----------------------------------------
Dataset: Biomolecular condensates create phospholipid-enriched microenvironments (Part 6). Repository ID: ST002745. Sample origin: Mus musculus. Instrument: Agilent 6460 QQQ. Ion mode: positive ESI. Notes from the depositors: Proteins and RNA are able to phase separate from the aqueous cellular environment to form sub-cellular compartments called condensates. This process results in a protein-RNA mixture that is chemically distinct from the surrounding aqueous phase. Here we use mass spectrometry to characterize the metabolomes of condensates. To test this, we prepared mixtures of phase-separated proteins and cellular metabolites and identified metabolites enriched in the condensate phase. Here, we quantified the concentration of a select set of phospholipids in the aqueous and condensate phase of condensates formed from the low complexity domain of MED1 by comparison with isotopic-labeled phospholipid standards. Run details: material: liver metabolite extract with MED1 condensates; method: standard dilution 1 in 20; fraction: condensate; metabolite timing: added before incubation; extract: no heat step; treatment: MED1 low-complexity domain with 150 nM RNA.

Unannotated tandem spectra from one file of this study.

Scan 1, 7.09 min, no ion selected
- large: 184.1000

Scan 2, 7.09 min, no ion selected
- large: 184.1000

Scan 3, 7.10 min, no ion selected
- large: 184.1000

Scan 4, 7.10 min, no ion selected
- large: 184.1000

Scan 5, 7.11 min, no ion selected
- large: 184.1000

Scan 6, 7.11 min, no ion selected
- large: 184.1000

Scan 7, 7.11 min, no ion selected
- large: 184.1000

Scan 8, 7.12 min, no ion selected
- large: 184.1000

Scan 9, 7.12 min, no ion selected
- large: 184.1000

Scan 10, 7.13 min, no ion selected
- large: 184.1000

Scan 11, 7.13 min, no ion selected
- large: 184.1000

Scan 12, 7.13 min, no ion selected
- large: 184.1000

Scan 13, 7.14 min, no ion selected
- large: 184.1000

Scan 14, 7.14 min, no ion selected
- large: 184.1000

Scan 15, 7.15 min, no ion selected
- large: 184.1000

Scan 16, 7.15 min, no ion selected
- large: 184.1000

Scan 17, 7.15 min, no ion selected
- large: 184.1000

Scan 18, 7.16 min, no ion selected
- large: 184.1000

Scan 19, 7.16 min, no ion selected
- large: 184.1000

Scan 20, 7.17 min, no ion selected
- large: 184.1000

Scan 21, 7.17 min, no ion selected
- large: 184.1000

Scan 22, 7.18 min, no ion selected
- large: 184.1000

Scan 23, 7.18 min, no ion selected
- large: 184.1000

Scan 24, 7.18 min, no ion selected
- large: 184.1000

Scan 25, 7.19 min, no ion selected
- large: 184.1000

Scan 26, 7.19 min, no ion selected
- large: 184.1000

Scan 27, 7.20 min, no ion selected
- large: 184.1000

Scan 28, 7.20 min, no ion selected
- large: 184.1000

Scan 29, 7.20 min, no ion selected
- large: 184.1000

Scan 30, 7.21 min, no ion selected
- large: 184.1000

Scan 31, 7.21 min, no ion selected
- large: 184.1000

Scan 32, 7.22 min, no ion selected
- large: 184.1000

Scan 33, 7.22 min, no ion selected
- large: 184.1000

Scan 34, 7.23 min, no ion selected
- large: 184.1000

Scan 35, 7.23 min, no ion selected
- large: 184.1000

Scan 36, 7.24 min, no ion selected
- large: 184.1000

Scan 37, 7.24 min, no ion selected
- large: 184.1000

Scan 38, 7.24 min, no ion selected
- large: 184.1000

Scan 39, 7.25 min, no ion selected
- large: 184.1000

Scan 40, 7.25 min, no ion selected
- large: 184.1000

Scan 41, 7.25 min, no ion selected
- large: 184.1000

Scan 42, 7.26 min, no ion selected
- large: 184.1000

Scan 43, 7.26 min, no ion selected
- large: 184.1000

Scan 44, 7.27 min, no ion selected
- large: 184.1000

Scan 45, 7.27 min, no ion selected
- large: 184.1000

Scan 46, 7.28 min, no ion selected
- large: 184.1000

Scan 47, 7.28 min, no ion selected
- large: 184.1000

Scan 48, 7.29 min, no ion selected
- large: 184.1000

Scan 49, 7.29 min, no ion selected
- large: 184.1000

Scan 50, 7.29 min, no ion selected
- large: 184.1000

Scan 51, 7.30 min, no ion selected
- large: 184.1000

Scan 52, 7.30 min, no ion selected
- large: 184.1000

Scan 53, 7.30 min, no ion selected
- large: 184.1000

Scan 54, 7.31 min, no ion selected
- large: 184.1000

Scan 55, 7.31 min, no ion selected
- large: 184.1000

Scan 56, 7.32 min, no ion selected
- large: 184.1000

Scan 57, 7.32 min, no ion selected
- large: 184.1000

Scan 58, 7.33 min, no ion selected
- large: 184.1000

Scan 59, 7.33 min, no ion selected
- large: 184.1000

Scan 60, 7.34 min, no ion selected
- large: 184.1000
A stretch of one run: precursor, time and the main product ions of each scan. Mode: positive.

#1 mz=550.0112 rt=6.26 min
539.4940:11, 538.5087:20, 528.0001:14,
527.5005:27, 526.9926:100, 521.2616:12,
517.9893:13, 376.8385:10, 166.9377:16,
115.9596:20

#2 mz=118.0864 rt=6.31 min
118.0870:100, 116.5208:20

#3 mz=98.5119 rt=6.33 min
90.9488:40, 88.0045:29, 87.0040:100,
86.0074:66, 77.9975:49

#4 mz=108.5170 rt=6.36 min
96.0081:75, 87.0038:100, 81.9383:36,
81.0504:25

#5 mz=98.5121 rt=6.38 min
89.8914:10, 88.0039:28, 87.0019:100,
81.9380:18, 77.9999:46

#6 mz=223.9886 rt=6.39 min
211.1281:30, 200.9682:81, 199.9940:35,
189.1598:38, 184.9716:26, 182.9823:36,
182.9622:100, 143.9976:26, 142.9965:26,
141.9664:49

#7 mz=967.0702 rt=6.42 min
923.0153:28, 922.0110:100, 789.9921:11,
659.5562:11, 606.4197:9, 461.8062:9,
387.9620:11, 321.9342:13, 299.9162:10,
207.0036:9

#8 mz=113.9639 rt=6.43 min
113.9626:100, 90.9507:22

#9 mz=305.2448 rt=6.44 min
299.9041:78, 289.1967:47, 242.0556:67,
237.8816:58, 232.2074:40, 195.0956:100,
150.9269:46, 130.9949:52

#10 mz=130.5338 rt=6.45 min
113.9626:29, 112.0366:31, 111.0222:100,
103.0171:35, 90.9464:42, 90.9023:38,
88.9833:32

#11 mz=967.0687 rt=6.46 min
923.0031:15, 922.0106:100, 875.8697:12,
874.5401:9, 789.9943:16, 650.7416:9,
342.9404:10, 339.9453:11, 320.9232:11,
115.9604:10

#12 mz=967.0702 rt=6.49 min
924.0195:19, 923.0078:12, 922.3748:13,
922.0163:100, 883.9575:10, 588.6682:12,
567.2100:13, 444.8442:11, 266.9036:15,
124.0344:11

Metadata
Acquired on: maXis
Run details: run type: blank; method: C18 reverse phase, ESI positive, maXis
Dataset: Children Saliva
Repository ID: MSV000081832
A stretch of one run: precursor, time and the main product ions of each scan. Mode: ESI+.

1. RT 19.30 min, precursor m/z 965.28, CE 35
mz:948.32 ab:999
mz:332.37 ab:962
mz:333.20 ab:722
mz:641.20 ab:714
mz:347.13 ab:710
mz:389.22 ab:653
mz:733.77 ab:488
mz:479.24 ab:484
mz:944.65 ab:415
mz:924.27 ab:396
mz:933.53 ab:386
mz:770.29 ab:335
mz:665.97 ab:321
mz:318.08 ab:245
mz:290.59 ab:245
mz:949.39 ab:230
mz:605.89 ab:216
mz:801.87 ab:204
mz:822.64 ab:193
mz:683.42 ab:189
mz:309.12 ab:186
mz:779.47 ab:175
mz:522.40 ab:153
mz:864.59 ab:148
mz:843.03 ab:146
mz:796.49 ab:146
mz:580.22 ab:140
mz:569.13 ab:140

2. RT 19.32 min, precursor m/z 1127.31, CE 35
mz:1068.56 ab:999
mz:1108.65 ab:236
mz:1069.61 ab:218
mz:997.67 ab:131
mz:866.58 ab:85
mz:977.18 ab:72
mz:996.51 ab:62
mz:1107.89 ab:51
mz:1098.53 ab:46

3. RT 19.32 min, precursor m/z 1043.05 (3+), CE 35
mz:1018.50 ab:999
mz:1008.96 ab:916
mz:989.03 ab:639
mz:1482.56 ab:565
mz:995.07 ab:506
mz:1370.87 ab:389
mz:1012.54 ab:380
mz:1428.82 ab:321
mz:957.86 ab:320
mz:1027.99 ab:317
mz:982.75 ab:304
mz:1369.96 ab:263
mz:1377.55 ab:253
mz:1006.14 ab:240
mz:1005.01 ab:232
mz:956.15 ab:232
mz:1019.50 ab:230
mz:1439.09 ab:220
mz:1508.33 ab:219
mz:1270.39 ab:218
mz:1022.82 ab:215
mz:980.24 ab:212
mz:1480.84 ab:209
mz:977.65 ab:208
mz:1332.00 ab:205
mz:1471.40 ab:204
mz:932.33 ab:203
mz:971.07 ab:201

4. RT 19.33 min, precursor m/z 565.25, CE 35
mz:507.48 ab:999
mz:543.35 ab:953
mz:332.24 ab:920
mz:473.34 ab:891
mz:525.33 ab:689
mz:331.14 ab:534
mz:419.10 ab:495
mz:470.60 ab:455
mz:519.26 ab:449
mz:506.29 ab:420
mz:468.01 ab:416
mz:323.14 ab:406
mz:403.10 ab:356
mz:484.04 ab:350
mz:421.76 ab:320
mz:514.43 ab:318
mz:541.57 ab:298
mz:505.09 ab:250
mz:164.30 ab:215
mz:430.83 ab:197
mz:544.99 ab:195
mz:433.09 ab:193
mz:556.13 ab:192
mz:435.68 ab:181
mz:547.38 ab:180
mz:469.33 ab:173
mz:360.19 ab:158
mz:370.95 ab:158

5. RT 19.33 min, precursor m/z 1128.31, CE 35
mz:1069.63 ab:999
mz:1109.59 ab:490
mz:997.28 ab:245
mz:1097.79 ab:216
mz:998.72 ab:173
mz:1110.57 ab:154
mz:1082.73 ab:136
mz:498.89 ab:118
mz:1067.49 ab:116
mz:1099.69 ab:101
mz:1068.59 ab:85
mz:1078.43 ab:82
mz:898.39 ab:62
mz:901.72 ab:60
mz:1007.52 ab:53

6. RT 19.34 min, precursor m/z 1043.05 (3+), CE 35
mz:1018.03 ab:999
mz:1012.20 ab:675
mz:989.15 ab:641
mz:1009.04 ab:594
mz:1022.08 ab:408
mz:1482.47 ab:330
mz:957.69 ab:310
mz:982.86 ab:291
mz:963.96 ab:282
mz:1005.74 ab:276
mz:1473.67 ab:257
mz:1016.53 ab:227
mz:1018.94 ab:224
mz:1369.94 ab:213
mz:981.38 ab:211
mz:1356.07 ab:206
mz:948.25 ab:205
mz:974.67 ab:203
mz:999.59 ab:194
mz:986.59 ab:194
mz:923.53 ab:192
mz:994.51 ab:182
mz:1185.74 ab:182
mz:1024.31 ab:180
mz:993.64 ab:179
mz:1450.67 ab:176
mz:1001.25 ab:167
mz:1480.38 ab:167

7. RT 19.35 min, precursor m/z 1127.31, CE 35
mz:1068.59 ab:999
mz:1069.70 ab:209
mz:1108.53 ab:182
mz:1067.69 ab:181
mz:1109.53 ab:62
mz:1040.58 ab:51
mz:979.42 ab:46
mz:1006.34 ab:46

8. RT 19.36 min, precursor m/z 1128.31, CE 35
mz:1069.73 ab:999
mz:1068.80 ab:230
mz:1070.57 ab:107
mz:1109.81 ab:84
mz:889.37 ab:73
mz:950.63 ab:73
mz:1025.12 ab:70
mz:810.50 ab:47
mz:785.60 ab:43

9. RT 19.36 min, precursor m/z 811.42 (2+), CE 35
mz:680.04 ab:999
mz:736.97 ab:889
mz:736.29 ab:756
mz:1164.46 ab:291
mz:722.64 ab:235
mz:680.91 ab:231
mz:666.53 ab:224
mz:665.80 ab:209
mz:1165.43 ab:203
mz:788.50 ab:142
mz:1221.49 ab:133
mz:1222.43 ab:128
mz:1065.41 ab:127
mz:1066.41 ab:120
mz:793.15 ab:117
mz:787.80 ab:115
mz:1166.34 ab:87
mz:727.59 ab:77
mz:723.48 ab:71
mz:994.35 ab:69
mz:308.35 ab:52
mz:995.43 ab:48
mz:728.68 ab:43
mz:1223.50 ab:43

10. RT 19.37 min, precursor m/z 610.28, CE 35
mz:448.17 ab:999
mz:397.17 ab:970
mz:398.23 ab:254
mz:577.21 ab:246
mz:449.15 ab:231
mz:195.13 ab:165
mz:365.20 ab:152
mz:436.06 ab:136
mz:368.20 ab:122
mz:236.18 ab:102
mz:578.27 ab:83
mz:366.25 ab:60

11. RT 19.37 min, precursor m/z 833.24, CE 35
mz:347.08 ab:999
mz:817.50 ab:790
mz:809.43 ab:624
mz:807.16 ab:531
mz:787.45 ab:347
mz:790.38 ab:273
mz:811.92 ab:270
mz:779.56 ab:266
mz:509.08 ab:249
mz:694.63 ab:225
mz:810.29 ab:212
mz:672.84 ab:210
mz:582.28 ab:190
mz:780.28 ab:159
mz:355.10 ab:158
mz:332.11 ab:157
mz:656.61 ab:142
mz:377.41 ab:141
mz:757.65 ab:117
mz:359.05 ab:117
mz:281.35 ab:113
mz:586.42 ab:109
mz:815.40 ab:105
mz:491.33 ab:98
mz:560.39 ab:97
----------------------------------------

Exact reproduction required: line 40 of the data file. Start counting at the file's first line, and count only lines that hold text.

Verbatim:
- large: 184.1000